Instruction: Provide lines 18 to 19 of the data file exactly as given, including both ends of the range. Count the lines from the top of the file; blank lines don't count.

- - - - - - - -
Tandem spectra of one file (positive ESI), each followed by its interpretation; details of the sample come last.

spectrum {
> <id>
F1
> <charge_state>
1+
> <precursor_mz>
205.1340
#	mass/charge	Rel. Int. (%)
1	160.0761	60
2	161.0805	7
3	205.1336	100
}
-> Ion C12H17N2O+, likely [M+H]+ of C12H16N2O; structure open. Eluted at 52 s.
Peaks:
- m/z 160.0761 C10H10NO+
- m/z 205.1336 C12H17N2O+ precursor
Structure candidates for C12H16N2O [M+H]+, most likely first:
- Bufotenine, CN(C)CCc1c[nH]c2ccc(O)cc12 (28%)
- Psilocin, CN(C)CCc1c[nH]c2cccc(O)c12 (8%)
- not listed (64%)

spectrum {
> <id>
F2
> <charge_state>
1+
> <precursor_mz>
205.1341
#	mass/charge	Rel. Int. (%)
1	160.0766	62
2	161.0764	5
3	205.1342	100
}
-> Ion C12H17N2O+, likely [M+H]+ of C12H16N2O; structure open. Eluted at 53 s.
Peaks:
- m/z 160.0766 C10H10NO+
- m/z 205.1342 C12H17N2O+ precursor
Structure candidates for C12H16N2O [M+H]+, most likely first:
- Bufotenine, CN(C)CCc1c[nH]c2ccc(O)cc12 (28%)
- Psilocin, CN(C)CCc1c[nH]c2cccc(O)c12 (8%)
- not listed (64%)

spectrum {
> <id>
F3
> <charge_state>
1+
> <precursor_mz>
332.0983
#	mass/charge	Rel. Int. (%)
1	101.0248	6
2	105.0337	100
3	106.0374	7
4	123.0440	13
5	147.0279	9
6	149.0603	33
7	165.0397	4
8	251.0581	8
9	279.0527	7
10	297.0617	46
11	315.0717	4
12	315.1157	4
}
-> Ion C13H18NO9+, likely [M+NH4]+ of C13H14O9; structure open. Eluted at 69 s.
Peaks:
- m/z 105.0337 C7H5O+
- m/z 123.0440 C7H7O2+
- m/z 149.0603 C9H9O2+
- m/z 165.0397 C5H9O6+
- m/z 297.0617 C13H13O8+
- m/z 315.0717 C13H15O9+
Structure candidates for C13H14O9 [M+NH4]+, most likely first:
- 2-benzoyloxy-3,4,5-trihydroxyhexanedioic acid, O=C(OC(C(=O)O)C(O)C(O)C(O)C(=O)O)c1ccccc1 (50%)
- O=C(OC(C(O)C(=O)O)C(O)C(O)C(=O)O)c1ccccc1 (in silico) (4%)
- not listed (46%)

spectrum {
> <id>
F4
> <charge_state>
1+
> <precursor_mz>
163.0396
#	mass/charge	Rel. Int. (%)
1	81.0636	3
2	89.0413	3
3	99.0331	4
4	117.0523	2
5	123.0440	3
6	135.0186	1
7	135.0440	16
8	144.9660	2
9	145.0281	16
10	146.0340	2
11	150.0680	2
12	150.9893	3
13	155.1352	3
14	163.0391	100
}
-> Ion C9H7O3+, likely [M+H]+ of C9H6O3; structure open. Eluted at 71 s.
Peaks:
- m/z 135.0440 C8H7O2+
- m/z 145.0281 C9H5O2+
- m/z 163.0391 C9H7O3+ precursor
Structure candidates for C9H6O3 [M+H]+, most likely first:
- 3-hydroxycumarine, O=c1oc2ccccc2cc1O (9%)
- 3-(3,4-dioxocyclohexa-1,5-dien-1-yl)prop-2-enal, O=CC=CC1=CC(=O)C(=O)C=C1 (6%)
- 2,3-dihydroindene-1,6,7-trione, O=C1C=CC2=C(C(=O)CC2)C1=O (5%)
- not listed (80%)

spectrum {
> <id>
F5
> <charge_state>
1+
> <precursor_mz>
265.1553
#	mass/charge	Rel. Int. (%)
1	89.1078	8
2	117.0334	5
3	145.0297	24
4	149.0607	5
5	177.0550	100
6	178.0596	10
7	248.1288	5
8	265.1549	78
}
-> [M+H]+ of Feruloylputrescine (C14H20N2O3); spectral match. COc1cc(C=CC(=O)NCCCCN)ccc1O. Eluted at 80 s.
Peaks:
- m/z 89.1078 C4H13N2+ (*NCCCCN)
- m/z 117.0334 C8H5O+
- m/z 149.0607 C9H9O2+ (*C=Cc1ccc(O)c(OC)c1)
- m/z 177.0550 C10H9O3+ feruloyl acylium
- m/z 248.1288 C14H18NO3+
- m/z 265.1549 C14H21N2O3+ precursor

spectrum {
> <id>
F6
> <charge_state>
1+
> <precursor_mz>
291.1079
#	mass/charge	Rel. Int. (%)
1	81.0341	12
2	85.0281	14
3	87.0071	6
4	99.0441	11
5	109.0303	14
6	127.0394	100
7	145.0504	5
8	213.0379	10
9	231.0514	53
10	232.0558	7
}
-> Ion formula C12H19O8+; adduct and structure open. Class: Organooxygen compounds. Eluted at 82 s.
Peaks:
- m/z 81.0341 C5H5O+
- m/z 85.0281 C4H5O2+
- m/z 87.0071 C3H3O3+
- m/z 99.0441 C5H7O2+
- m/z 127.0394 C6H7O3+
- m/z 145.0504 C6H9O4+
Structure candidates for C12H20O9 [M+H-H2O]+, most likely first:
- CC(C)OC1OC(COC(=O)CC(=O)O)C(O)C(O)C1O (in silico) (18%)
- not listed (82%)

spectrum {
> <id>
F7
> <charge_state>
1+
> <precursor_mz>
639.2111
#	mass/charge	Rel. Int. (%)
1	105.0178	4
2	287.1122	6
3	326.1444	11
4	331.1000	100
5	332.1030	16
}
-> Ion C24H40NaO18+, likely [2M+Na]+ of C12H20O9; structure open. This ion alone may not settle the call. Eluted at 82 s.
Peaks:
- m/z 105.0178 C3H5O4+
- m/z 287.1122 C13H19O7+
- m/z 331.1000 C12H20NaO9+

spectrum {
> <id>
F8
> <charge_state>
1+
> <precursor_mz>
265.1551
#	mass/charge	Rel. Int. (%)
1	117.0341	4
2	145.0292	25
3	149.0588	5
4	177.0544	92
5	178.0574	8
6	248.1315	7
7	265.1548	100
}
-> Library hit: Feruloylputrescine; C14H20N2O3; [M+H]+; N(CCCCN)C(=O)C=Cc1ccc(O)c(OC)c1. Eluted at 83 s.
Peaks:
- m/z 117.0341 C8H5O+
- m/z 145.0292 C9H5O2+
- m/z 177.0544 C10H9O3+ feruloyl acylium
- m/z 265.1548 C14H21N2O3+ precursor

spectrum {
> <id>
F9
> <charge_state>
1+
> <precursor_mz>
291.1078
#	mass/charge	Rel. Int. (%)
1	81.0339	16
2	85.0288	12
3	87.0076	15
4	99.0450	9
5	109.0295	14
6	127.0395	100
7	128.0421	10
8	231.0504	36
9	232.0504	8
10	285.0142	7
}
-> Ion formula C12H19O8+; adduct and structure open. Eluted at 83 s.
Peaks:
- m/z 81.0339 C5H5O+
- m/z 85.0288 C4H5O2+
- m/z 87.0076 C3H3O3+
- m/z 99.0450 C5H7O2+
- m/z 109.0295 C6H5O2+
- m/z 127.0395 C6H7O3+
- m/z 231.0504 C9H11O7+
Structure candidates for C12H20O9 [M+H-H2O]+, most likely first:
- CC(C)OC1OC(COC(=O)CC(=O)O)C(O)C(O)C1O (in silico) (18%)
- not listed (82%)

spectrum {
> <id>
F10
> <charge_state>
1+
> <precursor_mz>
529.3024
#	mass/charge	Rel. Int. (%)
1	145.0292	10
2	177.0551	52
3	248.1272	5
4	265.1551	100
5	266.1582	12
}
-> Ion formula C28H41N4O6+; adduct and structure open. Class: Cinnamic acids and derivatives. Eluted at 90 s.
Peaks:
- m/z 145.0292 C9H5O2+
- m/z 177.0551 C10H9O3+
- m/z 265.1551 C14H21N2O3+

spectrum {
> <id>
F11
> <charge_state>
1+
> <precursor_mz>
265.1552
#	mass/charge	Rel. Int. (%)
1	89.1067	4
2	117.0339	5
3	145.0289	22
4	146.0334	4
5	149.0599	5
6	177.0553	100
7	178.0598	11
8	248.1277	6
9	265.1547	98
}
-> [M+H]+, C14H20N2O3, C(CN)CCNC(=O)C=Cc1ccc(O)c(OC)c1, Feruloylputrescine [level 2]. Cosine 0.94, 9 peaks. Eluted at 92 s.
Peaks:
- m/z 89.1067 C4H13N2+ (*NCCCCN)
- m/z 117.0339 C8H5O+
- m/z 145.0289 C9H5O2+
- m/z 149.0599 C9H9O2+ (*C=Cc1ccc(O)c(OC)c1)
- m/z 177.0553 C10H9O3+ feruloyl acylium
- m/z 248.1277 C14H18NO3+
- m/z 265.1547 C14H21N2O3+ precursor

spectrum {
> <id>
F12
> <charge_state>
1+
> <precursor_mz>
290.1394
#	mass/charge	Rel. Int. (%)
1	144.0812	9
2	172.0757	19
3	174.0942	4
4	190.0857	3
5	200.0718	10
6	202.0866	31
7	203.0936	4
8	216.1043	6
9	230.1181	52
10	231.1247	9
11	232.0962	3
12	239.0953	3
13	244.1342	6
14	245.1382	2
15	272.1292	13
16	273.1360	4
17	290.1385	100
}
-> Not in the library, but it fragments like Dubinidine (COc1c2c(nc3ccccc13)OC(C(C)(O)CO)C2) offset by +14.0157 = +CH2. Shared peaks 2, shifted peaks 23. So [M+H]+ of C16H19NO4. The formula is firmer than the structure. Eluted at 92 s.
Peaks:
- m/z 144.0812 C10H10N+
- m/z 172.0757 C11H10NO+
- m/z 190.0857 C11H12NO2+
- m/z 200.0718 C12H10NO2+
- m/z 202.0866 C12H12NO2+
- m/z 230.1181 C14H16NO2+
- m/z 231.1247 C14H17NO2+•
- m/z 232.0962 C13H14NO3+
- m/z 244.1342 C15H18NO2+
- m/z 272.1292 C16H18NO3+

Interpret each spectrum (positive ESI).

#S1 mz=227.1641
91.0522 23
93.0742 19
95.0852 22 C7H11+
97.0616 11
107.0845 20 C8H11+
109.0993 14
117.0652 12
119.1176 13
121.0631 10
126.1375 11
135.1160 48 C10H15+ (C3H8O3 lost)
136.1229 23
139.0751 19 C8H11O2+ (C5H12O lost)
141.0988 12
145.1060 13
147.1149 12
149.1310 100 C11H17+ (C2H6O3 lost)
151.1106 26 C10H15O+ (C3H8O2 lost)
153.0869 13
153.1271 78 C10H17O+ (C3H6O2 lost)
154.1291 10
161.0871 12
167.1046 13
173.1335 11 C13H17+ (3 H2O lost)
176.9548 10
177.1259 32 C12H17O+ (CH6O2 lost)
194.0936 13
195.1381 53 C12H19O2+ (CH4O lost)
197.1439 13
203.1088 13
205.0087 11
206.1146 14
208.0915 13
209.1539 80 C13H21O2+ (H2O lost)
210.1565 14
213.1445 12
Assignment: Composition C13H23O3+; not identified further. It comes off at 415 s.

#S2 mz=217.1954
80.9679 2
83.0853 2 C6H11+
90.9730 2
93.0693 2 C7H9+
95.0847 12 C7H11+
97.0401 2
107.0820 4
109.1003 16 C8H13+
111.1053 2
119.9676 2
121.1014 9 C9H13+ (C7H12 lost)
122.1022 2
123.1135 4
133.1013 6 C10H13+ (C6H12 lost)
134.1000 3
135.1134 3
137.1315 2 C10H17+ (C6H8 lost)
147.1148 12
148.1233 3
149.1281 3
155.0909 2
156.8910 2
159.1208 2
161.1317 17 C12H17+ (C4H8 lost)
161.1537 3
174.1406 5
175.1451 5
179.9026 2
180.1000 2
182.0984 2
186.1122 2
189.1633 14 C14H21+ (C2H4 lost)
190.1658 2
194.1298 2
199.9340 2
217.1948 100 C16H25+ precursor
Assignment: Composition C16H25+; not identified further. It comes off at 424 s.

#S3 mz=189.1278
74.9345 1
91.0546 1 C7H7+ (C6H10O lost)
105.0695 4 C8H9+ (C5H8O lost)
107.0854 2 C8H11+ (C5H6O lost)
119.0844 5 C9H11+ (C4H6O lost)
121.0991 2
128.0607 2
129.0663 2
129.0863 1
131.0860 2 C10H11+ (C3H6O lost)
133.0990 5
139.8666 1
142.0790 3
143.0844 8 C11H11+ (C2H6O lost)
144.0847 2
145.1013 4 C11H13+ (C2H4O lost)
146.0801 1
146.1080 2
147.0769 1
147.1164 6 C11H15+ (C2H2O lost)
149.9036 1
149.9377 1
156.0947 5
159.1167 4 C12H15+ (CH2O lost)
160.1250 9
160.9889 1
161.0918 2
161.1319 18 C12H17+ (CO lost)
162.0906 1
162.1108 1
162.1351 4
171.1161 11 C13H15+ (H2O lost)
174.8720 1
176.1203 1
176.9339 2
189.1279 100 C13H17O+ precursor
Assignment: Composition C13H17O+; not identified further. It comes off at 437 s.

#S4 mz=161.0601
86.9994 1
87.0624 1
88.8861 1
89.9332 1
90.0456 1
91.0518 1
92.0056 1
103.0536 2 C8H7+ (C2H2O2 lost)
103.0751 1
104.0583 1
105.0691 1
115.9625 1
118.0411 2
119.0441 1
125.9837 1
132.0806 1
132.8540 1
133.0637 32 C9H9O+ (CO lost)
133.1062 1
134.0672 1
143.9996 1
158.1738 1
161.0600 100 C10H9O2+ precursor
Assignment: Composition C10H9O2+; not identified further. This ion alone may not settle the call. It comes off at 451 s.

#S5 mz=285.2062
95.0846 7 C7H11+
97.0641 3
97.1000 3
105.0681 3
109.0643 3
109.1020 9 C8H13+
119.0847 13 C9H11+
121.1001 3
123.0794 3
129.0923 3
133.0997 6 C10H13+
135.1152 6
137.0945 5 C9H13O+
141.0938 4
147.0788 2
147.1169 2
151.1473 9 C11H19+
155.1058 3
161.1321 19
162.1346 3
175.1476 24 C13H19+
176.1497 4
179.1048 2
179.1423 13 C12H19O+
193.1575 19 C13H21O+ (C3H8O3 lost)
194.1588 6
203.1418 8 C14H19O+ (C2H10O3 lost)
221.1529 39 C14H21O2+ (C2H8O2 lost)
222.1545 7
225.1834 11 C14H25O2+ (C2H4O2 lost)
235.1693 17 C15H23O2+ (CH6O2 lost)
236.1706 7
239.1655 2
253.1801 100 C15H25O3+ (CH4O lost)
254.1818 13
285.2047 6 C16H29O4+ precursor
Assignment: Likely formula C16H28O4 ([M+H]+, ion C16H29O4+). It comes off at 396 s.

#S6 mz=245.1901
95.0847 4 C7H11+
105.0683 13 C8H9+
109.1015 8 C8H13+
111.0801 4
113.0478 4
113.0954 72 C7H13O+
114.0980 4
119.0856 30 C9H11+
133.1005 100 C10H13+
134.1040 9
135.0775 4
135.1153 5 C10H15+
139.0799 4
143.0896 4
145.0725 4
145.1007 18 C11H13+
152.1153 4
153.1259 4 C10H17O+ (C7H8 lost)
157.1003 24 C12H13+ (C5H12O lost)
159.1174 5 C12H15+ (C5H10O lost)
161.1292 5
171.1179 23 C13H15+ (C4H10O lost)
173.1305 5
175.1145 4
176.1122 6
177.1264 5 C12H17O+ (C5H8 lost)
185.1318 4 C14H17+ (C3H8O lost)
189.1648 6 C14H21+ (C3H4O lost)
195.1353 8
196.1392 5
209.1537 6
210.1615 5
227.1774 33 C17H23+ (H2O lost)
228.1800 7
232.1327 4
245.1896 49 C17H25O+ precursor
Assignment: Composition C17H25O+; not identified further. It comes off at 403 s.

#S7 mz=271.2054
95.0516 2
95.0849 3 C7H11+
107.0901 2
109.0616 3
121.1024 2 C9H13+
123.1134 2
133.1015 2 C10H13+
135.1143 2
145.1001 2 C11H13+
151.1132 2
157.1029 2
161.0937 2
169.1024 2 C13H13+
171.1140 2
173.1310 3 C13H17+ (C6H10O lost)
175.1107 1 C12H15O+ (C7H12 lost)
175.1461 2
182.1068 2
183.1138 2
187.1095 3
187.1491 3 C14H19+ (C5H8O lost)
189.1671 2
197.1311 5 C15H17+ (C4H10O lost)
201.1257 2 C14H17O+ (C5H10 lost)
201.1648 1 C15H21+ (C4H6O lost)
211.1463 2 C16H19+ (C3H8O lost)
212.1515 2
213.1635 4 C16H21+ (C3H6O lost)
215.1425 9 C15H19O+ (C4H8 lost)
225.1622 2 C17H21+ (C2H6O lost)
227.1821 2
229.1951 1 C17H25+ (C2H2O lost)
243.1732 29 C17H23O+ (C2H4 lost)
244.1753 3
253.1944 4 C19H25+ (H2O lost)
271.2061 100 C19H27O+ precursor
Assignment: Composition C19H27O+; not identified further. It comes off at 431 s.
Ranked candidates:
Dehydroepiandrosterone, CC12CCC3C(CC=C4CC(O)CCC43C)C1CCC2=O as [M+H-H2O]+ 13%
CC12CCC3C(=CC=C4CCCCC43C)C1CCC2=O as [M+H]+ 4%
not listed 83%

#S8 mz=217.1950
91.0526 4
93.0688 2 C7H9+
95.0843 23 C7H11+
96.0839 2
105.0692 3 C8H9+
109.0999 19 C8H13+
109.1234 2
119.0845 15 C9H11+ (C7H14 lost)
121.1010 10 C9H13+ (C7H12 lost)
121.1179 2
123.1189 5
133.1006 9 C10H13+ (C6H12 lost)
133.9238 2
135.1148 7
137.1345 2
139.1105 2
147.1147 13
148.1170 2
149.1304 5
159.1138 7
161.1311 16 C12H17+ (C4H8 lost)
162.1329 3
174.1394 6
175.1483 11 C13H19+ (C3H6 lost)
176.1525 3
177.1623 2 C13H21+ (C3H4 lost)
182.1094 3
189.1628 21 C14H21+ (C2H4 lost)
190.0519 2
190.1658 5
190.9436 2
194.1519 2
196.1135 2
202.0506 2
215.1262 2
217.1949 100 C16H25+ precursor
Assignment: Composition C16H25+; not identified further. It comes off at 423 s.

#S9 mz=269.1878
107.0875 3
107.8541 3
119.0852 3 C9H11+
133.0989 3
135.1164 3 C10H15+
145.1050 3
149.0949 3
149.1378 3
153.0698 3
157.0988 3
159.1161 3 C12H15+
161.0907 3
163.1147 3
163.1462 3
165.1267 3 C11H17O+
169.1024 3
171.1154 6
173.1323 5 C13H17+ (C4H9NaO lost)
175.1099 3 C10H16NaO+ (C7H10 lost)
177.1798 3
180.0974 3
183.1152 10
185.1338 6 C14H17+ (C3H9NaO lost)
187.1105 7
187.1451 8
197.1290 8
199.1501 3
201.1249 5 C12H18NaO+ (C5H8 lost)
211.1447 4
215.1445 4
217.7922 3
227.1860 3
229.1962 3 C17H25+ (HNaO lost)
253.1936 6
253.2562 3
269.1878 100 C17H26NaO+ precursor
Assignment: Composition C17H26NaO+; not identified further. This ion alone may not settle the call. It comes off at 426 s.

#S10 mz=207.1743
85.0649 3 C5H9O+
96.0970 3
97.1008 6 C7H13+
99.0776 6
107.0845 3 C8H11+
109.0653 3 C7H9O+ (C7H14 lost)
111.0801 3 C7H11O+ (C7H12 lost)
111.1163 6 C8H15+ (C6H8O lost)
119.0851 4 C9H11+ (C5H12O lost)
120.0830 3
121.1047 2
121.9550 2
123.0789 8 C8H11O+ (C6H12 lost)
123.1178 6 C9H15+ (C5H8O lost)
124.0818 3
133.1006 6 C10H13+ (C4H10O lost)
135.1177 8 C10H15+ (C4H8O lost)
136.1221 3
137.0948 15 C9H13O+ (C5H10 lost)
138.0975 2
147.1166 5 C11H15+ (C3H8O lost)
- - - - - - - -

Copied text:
Structure candidates for C12H16N2O [M+H]+, most likely first:
- Bufotenine, CN(C)CCc1c[nH]c2ccc(O)cc12 (28%)